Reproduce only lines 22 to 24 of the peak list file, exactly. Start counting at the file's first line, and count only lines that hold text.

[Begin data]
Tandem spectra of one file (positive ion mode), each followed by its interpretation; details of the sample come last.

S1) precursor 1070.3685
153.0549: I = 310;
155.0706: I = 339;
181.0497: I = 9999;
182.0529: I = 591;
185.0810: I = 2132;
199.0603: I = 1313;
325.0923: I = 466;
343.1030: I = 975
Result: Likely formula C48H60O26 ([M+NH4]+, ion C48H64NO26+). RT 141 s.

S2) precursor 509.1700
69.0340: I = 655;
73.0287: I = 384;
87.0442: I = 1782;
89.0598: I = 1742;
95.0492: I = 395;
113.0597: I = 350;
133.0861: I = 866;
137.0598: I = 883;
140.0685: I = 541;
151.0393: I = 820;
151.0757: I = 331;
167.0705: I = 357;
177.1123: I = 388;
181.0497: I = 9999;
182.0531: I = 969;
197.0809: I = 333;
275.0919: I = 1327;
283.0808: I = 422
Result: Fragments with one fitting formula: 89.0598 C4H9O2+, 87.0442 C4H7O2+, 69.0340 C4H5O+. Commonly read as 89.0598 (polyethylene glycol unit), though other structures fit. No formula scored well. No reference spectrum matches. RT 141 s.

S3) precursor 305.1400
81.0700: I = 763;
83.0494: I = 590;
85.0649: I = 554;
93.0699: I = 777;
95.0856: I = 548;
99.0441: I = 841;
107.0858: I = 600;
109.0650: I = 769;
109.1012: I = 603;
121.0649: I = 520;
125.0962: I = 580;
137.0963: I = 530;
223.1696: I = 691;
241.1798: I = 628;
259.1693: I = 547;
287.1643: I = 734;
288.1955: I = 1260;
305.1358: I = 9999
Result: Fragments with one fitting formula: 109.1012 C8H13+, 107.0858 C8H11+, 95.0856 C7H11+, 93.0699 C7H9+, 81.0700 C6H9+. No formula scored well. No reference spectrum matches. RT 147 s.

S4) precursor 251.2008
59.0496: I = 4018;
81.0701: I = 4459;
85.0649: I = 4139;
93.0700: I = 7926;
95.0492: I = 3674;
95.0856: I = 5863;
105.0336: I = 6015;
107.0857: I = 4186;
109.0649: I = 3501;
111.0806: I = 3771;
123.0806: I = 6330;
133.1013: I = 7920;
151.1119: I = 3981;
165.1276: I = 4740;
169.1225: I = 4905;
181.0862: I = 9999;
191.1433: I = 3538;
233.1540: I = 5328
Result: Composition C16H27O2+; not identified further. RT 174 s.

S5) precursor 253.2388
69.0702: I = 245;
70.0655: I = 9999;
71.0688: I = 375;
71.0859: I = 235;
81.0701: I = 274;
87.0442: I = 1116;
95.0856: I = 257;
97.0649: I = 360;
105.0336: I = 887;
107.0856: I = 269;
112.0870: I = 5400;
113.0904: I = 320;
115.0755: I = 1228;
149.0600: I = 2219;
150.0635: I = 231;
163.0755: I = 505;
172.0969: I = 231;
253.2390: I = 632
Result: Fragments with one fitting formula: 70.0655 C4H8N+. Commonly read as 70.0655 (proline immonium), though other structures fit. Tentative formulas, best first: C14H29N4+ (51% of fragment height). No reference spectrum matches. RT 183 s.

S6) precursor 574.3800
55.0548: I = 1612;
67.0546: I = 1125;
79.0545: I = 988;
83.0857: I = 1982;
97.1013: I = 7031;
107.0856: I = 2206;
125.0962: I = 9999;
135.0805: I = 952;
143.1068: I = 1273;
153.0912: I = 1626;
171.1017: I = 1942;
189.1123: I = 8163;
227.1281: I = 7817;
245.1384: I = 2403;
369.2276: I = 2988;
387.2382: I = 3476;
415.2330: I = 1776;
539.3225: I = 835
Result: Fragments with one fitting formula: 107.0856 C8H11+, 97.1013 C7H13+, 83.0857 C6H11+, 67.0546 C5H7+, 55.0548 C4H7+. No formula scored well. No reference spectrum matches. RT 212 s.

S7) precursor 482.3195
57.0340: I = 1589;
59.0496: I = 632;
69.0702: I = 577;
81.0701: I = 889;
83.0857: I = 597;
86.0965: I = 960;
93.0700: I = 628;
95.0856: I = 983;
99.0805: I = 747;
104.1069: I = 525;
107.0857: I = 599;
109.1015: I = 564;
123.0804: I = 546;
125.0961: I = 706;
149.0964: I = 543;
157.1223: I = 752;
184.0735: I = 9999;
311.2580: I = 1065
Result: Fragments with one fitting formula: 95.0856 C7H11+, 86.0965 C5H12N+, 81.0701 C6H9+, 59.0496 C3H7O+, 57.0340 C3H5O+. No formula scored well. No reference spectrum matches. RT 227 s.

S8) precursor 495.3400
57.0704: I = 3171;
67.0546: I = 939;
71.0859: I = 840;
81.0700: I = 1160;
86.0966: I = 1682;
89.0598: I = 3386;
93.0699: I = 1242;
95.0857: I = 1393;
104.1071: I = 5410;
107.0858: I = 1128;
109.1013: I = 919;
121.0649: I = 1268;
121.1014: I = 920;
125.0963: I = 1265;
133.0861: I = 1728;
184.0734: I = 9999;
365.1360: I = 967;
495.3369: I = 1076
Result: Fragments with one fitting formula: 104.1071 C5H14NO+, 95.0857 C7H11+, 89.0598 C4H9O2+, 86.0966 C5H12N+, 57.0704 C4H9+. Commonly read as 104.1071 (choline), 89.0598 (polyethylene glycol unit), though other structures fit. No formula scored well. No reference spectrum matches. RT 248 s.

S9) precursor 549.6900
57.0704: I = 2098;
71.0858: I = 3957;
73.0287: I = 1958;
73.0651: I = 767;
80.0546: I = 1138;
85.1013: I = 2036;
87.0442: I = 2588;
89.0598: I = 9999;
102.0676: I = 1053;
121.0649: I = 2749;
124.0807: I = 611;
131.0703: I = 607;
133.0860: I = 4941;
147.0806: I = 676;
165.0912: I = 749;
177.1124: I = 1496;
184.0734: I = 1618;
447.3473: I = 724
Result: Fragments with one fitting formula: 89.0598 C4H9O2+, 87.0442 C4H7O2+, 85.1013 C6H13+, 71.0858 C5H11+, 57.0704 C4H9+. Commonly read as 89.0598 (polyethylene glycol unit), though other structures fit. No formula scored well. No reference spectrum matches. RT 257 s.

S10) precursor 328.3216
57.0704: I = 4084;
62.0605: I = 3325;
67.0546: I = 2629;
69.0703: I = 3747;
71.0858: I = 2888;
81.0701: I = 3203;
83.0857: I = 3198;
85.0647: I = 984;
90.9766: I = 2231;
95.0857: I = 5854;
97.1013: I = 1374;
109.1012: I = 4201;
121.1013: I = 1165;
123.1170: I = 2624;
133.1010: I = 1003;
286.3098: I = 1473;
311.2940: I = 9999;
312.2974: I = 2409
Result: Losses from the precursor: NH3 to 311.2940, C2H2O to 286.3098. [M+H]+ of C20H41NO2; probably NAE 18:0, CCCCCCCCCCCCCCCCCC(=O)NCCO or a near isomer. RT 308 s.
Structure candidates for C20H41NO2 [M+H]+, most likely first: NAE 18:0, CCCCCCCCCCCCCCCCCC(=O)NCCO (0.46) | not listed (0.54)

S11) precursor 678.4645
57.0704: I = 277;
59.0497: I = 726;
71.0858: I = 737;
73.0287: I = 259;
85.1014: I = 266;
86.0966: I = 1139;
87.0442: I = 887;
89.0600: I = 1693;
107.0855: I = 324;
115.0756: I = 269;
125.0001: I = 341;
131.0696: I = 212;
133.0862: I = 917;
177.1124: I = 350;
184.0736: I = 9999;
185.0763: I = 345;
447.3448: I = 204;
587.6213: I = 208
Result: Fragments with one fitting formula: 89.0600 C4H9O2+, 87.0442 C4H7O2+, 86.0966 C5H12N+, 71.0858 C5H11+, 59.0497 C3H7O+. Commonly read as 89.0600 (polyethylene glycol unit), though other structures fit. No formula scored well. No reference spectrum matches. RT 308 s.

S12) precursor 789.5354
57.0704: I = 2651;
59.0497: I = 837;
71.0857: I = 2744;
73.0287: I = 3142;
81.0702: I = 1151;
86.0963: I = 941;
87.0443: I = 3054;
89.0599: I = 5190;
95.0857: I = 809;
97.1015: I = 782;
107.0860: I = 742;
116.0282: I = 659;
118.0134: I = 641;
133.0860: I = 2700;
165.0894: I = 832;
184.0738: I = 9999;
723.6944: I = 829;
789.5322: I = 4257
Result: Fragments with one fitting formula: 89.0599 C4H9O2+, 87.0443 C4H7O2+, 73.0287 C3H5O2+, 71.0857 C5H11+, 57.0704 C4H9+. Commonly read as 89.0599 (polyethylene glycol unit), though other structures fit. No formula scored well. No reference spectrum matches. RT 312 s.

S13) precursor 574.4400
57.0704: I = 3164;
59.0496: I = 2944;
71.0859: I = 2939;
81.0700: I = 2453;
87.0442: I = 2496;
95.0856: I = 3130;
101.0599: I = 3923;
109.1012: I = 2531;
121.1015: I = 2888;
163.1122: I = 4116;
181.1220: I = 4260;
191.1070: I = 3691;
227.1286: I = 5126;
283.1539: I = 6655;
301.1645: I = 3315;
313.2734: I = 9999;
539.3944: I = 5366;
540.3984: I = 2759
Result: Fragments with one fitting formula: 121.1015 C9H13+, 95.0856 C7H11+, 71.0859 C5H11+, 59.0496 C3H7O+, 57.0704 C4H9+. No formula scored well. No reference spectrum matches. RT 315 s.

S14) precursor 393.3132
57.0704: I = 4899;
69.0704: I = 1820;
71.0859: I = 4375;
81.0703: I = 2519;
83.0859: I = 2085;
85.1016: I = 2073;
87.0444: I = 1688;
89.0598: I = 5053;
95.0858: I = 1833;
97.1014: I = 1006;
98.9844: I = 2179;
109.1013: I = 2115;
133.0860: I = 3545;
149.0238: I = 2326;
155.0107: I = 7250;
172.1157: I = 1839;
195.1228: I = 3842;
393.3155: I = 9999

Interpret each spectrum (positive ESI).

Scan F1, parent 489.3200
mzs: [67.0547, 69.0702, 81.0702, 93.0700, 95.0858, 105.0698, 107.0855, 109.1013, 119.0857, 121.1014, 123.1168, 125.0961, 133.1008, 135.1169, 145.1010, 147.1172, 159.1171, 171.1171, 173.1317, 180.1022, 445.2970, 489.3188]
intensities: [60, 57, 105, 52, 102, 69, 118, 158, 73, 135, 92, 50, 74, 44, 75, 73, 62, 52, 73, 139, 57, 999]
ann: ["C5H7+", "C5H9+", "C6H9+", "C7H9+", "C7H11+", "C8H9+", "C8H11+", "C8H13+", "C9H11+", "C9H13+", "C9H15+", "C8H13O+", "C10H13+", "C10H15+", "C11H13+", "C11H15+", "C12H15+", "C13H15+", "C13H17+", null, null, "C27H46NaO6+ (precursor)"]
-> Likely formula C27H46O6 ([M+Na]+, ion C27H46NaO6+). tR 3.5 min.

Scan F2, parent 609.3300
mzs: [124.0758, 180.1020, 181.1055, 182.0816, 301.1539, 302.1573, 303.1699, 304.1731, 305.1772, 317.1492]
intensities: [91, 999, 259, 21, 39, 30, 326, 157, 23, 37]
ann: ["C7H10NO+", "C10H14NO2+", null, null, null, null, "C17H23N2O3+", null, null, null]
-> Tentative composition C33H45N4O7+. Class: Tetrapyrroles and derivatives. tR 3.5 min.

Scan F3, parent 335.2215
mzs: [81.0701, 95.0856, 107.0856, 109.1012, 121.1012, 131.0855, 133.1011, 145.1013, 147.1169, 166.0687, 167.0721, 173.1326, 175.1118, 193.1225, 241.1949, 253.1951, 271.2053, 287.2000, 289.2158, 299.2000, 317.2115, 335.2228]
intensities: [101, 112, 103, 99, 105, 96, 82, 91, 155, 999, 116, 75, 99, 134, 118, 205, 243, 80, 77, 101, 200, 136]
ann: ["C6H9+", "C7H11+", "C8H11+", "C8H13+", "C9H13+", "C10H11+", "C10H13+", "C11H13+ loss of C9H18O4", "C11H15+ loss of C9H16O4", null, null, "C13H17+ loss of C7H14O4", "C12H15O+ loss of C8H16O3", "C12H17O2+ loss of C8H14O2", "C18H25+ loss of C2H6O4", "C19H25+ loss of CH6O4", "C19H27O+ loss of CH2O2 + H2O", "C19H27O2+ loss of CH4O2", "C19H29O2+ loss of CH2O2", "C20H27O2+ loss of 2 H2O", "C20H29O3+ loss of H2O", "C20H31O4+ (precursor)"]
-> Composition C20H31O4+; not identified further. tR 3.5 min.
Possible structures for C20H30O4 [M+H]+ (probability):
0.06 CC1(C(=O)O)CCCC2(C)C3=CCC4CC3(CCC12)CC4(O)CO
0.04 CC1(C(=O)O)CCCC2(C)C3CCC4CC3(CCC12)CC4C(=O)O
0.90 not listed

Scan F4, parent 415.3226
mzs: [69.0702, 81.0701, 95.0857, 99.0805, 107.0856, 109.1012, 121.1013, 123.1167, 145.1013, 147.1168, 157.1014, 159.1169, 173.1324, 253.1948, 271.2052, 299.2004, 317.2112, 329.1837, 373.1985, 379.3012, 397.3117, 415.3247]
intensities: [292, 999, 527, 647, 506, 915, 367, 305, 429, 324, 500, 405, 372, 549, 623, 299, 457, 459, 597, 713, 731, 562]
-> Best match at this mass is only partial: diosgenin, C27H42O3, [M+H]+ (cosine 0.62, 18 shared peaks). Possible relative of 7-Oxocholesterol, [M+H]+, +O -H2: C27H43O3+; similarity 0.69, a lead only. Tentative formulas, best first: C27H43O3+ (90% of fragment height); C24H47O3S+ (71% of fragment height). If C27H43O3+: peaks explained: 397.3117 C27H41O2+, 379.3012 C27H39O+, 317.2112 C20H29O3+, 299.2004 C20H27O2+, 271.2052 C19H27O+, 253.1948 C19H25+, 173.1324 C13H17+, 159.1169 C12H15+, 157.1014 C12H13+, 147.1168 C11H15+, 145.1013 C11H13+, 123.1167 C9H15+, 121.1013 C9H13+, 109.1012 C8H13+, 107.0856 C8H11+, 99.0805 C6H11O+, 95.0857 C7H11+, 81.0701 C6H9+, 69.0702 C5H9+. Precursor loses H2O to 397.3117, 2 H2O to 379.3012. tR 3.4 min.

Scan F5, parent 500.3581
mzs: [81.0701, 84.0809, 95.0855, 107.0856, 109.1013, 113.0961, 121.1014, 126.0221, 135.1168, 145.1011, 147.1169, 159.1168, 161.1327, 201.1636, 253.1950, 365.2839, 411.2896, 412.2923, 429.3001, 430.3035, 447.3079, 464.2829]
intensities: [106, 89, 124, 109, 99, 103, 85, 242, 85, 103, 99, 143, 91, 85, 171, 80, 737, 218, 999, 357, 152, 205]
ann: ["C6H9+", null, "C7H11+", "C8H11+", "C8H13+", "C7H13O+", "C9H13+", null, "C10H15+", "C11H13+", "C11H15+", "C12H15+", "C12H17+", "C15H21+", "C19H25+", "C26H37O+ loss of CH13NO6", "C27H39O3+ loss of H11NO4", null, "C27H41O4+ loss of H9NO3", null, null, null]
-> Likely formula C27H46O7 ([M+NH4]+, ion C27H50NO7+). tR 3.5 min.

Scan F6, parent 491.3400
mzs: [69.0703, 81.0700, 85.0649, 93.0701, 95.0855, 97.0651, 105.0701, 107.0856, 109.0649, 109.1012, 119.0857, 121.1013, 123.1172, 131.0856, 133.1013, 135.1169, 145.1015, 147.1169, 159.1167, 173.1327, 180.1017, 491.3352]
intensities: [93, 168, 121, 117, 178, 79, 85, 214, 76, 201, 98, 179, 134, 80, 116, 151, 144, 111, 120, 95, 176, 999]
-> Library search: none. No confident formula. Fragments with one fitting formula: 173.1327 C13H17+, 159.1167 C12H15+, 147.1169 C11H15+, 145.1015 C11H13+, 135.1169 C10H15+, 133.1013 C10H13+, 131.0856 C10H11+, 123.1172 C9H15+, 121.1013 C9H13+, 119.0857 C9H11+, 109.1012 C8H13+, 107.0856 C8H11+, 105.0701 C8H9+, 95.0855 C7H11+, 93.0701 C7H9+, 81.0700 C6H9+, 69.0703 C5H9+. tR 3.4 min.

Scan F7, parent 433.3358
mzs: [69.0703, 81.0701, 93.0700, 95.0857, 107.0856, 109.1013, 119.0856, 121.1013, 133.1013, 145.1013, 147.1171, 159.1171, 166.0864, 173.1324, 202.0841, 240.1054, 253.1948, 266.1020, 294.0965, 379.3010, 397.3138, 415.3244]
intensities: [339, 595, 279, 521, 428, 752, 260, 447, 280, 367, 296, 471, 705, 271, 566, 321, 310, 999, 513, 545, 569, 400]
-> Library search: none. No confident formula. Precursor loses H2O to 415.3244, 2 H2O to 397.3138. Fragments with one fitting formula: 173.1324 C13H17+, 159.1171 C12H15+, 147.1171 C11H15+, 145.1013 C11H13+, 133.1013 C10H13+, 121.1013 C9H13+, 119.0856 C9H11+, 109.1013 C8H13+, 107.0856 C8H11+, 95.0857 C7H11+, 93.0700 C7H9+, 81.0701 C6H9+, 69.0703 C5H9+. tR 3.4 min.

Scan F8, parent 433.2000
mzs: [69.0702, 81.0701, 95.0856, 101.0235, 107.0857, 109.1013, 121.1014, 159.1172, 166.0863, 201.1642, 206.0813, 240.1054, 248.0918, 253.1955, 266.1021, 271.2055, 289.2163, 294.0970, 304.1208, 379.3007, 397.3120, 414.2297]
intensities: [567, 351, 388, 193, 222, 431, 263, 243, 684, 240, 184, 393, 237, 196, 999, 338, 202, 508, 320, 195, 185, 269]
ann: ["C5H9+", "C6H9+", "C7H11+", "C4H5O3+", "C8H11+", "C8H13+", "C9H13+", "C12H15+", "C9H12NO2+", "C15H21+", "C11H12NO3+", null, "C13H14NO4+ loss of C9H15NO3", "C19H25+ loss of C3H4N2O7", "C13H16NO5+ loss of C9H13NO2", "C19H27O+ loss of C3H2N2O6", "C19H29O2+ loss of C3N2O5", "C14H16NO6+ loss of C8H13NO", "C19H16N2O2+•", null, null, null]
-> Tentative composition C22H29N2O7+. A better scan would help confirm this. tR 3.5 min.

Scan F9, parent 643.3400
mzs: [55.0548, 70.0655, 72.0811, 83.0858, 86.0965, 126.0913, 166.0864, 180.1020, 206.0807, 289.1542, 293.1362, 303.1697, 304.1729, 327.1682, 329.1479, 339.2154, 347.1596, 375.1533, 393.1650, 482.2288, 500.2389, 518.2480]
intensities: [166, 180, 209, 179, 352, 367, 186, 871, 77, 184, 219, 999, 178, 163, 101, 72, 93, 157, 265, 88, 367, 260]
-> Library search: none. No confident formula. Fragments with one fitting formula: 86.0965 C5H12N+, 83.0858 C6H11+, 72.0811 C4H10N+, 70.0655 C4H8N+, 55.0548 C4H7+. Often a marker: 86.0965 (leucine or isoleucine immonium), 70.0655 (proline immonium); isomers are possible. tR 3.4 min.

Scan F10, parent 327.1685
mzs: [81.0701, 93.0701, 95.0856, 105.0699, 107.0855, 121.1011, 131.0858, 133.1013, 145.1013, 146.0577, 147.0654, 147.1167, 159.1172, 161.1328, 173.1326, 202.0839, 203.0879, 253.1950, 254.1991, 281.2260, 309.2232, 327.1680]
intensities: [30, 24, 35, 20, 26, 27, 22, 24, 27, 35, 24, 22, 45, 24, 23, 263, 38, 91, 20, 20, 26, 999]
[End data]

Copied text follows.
151.0393: I = 820;
151.0757: I = 331;
167.0705: I = 357;